It may or may not have occurred to you that small-pond pillars of the community in a place like New Albany, which might be defined as those interconnected elites, elected or otherwise, whose collective viewpoint carries more weight than yours or mine, have made a good many decisions aimed precisely at precluding the sort of re-urbanized outcomes that I (and at least some readers) would prefer.

In the past, I took the position that naming the names with regard to these elites was the most honest and forthright thing to do. I persist in thinking this way, although there comes a time when you realize the extent to which community “consensus” of the sort purposefully intended to trickle down from top to bottom is largely the province of group-think, obviously characterized by traditional economic clout, yet not entirely.

Group-think emphasizes certain political affiliations, schools and families, and New Albany’s group-think has a very suburban orientation as it pertains to living, working and socialization patterns.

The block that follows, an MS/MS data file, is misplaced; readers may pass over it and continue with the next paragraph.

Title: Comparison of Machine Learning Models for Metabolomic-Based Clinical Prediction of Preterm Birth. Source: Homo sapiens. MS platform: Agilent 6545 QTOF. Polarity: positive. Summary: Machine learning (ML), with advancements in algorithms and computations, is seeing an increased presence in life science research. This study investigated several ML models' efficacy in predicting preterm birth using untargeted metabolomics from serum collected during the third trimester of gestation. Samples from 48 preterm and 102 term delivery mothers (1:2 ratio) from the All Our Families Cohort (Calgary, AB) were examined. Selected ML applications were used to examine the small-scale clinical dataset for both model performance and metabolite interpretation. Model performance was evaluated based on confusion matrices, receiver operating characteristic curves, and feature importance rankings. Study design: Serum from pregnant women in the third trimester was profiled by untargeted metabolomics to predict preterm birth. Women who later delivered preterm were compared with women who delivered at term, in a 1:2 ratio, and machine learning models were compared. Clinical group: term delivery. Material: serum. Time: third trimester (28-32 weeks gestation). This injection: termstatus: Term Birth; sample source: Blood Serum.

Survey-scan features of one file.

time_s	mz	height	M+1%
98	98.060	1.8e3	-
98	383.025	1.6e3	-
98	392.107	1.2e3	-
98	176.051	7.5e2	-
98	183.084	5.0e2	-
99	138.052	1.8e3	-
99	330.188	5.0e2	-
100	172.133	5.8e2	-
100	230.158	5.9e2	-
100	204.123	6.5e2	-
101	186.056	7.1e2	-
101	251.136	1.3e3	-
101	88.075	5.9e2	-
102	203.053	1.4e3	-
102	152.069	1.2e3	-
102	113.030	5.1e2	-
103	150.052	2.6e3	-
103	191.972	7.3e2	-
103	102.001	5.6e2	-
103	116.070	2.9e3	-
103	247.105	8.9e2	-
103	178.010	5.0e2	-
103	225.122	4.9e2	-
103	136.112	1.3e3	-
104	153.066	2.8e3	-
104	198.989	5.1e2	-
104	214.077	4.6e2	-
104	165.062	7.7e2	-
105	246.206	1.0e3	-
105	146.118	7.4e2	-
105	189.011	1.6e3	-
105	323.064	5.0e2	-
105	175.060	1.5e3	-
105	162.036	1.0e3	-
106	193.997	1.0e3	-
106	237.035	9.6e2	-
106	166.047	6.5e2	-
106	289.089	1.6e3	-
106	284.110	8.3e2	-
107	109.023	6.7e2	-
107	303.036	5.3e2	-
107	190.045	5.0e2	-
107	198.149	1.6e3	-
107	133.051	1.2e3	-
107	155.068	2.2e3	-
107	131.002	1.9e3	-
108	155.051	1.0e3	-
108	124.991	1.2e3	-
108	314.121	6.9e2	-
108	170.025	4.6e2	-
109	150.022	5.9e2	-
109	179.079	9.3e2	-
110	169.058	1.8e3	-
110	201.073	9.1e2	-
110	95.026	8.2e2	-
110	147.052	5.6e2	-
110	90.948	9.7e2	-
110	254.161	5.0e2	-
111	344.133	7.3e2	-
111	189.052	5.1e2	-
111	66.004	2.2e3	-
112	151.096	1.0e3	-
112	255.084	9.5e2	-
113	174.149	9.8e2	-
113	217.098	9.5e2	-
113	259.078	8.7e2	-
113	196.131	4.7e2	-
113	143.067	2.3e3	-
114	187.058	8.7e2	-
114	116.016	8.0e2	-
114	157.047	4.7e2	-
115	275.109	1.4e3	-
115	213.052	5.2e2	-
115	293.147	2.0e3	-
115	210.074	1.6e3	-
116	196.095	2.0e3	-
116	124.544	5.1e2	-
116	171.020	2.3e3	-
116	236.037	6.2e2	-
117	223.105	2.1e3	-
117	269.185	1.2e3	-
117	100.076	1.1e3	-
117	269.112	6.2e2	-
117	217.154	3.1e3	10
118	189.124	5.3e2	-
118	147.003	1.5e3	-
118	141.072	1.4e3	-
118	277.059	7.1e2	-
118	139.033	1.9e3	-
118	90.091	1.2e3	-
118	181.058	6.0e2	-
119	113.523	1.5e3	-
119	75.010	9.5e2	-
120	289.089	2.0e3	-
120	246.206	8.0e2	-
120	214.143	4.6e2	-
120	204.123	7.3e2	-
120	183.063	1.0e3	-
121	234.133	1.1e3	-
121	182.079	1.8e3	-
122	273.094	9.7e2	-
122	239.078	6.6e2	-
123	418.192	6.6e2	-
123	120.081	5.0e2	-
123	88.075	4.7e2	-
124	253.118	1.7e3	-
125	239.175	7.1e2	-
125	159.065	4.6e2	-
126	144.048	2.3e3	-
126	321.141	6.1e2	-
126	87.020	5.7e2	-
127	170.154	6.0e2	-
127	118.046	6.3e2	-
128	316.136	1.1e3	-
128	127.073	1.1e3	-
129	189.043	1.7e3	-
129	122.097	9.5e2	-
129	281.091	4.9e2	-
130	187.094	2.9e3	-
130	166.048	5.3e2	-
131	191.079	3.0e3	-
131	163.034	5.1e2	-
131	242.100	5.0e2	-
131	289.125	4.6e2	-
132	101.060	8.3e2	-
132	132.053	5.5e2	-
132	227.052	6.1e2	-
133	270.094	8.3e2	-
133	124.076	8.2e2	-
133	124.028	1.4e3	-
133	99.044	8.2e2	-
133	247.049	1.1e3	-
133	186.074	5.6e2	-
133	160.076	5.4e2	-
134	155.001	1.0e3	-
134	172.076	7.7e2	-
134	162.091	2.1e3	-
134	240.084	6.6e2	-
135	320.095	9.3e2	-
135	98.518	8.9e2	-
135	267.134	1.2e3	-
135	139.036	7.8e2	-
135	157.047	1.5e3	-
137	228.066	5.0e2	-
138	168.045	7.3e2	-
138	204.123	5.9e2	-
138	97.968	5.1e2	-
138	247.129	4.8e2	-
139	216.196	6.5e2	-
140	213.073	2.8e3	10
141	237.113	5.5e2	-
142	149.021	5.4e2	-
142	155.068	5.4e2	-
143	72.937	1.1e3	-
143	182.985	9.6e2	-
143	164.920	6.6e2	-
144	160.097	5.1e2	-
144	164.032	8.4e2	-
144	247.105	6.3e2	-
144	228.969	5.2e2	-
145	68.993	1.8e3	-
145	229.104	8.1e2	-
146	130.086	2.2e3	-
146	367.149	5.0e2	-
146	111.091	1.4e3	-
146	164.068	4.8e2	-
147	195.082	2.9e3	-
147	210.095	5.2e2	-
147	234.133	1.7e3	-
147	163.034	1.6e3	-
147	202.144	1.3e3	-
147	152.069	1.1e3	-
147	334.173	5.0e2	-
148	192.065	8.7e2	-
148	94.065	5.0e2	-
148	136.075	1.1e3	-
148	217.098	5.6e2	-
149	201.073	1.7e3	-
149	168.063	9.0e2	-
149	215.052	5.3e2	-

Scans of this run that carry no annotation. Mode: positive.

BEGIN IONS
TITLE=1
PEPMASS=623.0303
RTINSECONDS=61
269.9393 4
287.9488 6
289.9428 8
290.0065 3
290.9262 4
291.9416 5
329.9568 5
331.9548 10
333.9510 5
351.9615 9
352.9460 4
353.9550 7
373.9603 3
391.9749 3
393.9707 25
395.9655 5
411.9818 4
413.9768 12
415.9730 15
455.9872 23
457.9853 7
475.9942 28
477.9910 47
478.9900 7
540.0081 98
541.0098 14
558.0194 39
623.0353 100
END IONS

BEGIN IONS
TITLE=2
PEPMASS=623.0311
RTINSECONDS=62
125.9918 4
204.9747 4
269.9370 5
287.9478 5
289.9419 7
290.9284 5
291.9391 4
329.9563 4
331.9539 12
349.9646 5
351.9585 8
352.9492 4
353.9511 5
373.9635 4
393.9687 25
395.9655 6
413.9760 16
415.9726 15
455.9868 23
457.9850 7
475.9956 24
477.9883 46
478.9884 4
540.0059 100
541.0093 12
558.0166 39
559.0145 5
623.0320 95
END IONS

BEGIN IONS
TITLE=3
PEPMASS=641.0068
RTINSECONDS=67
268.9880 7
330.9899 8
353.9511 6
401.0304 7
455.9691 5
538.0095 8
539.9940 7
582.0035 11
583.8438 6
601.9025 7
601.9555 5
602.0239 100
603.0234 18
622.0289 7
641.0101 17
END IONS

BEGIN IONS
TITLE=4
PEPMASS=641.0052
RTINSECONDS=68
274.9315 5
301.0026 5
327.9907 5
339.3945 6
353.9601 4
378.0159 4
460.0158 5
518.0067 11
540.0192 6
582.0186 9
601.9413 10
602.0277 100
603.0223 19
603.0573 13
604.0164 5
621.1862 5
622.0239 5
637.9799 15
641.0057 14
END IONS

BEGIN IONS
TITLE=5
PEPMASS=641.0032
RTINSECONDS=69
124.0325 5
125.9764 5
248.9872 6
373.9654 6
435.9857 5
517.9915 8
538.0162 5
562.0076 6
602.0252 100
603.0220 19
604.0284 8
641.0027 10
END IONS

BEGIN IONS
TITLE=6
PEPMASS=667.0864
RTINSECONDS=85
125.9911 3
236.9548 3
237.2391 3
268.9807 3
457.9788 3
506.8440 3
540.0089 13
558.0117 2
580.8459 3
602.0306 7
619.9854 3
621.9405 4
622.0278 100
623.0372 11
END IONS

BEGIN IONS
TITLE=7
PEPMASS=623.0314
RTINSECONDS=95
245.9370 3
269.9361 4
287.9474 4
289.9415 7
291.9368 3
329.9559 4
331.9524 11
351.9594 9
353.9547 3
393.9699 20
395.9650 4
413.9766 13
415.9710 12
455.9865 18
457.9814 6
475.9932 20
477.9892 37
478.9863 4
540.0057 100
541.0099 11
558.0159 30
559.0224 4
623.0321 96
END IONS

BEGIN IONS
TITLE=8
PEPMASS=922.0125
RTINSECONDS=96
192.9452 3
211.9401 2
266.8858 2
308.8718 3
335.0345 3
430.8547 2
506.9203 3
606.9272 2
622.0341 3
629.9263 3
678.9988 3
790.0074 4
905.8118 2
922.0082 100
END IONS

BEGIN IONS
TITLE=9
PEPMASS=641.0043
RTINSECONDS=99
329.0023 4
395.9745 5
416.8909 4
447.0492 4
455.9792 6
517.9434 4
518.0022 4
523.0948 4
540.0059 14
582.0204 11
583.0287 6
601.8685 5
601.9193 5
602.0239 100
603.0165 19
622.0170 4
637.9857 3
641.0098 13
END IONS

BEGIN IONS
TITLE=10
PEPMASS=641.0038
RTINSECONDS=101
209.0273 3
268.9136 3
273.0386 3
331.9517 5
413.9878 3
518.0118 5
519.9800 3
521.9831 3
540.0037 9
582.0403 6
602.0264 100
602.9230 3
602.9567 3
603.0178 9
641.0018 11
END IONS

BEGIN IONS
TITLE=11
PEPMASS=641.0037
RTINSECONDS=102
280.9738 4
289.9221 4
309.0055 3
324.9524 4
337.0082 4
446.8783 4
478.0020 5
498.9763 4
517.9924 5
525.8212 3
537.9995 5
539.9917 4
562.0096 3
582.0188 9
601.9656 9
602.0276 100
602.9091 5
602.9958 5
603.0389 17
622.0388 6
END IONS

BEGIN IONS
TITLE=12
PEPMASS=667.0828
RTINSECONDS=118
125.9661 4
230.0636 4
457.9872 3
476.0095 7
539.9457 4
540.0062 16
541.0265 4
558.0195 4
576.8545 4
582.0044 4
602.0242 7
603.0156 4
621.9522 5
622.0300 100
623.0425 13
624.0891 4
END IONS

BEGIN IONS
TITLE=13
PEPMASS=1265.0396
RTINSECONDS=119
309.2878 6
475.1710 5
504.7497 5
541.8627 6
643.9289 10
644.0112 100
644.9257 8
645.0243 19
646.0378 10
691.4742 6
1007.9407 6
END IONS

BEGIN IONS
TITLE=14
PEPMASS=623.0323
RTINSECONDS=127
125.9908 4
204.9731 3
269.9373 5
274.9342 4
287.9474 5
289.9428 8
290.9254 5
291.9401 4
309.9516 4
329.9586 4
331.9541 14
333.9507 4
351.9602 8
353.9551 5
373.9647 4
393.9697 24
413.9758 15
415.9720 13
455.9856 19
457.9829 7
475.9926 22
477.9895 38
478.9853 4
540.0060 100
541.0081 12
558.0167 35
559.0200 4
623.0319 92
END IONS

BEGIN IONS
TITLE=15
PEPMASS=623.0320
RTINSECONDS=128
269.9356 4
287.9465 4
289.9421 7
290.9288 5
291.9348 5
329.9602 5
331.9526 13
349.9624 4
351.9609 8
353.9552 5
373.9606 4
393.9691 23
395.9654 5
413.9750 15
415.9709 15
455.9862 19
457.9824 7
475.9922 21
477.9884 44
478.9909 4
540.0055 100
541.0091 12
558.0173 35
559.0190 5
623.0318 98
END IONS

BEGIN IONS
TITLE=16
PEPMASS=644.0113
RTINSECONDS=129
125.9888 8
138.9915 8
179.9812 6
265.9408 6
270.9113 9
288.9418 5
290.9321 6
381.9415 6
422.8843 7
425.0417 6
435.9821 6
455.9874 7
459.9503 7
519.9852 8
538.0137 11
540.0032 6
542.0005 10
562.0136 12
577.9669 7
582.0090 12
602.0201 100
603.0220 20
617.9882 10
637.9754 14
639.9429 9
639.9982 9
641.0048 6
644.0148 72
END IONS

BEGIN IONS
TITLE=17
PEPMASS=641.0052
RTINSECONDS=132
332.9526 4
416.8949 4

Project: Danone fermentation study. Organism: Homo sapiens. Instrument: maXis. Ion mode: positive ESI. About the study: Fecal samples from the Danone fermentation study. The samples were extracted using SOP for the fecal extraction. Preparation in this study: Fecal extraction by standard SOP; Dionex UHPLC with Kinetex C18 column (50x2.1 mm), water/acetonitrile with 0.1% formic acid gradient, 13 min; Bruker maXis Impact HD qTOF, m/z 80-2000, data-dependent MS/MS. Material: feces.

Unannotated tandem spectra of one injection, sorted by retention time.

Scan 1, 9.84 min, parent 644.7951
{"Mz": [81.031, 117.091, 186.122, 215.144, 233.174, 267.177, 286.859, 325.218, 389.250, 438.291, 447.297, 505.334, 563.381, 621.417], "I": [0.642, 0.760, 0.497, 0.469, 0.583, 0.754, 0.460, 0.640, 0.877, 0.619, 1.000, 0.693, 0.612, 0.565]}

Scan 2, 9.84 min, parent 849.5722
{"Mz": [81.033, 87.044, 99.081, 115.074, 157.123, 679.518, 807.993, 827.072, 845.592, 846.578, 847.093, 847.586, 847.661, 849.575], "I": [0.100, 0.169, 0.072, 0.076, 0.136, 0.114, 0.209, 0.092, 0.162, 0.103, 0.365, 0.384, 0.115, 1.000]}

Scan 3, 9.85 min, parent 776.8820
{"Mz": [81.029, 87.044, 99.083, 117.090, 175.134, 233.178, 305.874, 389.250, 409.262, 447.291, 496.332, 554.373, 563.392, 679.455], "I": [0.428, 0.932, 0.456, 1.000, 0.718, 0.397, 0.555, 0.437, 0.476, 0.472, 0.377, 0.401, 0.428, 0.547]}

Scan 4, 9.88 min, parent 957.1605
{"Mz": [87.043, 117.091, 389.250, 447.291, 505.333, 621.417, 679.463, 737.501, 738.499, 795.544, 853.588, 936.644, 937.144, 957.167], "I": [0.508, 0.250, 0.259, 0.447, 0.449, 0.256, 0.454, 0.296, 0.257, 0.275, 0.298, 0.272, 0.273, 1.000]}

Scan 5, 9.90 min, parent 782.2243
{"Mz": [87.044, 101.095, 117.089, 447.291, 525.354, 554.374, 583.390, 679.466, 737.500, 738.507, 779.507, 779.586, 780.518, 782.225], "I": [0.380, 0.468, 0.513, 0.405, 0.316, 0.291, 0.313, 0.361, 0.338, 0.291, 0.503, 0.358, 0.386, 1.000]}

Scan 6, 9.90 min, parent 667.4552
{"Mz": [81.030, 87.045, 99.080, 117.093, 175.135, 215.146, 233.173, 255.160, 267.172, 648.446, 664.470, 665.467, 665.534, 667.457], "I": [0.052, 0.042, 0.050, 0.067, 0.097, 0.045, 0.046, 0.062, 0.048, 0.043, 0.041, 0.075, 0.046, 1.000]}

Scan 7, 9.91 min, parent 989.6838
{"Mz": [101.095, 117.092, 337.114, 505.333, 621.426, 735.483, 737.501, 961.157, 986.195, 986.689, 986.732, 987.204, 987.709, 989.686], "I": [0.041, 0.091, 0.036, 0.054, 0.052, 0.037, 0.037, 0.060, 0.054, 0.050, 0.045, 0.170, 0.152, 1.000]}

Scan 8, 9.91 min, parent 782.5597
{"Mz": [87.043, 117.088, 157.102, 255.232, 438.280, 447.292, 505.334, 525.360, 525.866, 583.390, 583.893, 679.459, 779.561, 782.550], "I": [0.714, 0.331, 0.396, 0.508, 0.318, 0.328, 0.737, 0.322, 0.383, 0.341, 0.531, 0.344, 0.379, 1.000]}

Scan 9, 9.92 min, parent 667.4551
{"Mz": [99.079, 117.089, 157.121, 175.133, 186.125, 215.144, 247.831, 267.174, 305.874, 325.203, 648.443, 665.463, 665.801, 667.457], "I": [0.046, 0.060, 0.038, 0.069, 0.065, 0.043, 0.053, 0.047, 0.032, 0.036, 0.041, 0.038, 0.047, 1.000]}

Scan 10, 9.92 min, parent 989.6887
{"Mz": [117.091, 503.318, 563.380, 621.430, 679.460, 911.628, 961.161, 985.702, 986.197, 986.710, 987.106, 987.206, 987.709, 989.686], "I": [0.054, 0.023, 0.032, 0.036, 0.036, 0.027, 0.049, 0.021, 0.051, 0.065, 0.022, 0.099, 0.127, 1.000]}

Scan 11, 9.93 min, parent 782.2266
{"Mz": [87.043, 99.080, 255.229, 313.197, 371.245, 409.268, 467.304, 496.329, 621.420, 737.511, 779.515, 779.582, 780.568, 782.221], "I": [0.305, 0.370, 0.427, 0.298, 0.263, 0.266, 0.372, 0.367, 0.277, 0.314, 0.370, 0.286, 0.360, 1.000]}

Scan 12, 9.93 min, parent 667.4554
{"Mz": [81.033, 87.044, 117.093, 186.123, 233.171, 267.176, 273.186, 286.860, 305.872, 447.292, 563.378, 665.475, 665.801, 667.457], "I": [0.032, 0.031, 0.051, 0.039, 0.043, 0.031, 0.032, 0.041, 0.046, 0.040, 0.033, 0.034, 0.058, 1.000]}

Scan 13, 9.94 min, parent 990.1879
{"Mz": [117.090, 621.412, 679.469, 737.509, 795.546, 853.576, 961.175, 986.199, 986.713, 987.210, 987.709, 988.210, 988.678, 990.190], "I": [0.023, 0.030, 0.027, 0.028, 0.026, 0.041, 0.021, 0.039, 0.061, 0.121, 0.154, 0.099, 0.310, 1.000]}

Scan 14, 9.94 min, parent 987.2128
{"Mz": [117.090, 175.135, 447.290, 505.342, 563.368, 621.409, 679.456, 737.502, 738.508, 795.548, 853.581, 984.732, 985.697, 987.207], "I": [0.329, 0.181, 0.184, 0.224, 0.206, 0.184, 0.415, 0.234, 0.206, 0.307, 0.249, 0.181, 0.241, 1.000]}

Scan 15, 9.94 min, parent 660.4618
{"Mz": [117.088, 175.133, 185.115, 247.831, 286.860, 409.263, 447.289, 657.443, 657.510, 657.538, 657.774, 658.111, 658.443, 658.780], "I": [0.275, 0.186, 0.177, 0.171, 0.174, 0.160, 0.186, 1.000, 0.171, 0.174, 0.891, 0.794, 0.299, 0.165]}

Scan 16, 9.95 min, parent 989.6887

Our elites didn’t invent these precepts; they’re a very American kind of response, but the point is that my previous interest in identifying individuals, while justified, probably erred in imagining that any one of the various power elites locally could be responsible without force in numbers. In addition, it angered them, because they don’t appreciate being called upon to defend precepts they barely understand — publicly, which why I’ve had so very many “private” chats over the years.

Significantly, just the other day I was introduced to a friend of a friend, someone I was meeting for the very first time. We shook hands, and he said, “so you’re the guy who hates the mayor.”

I was taken aback by hearing this, as it is certifiably untrue. My correction was immediate.

“I don’t hate the mayor or anyone who works for him or supports him. What I hate is mediocrity masquerading as genius.”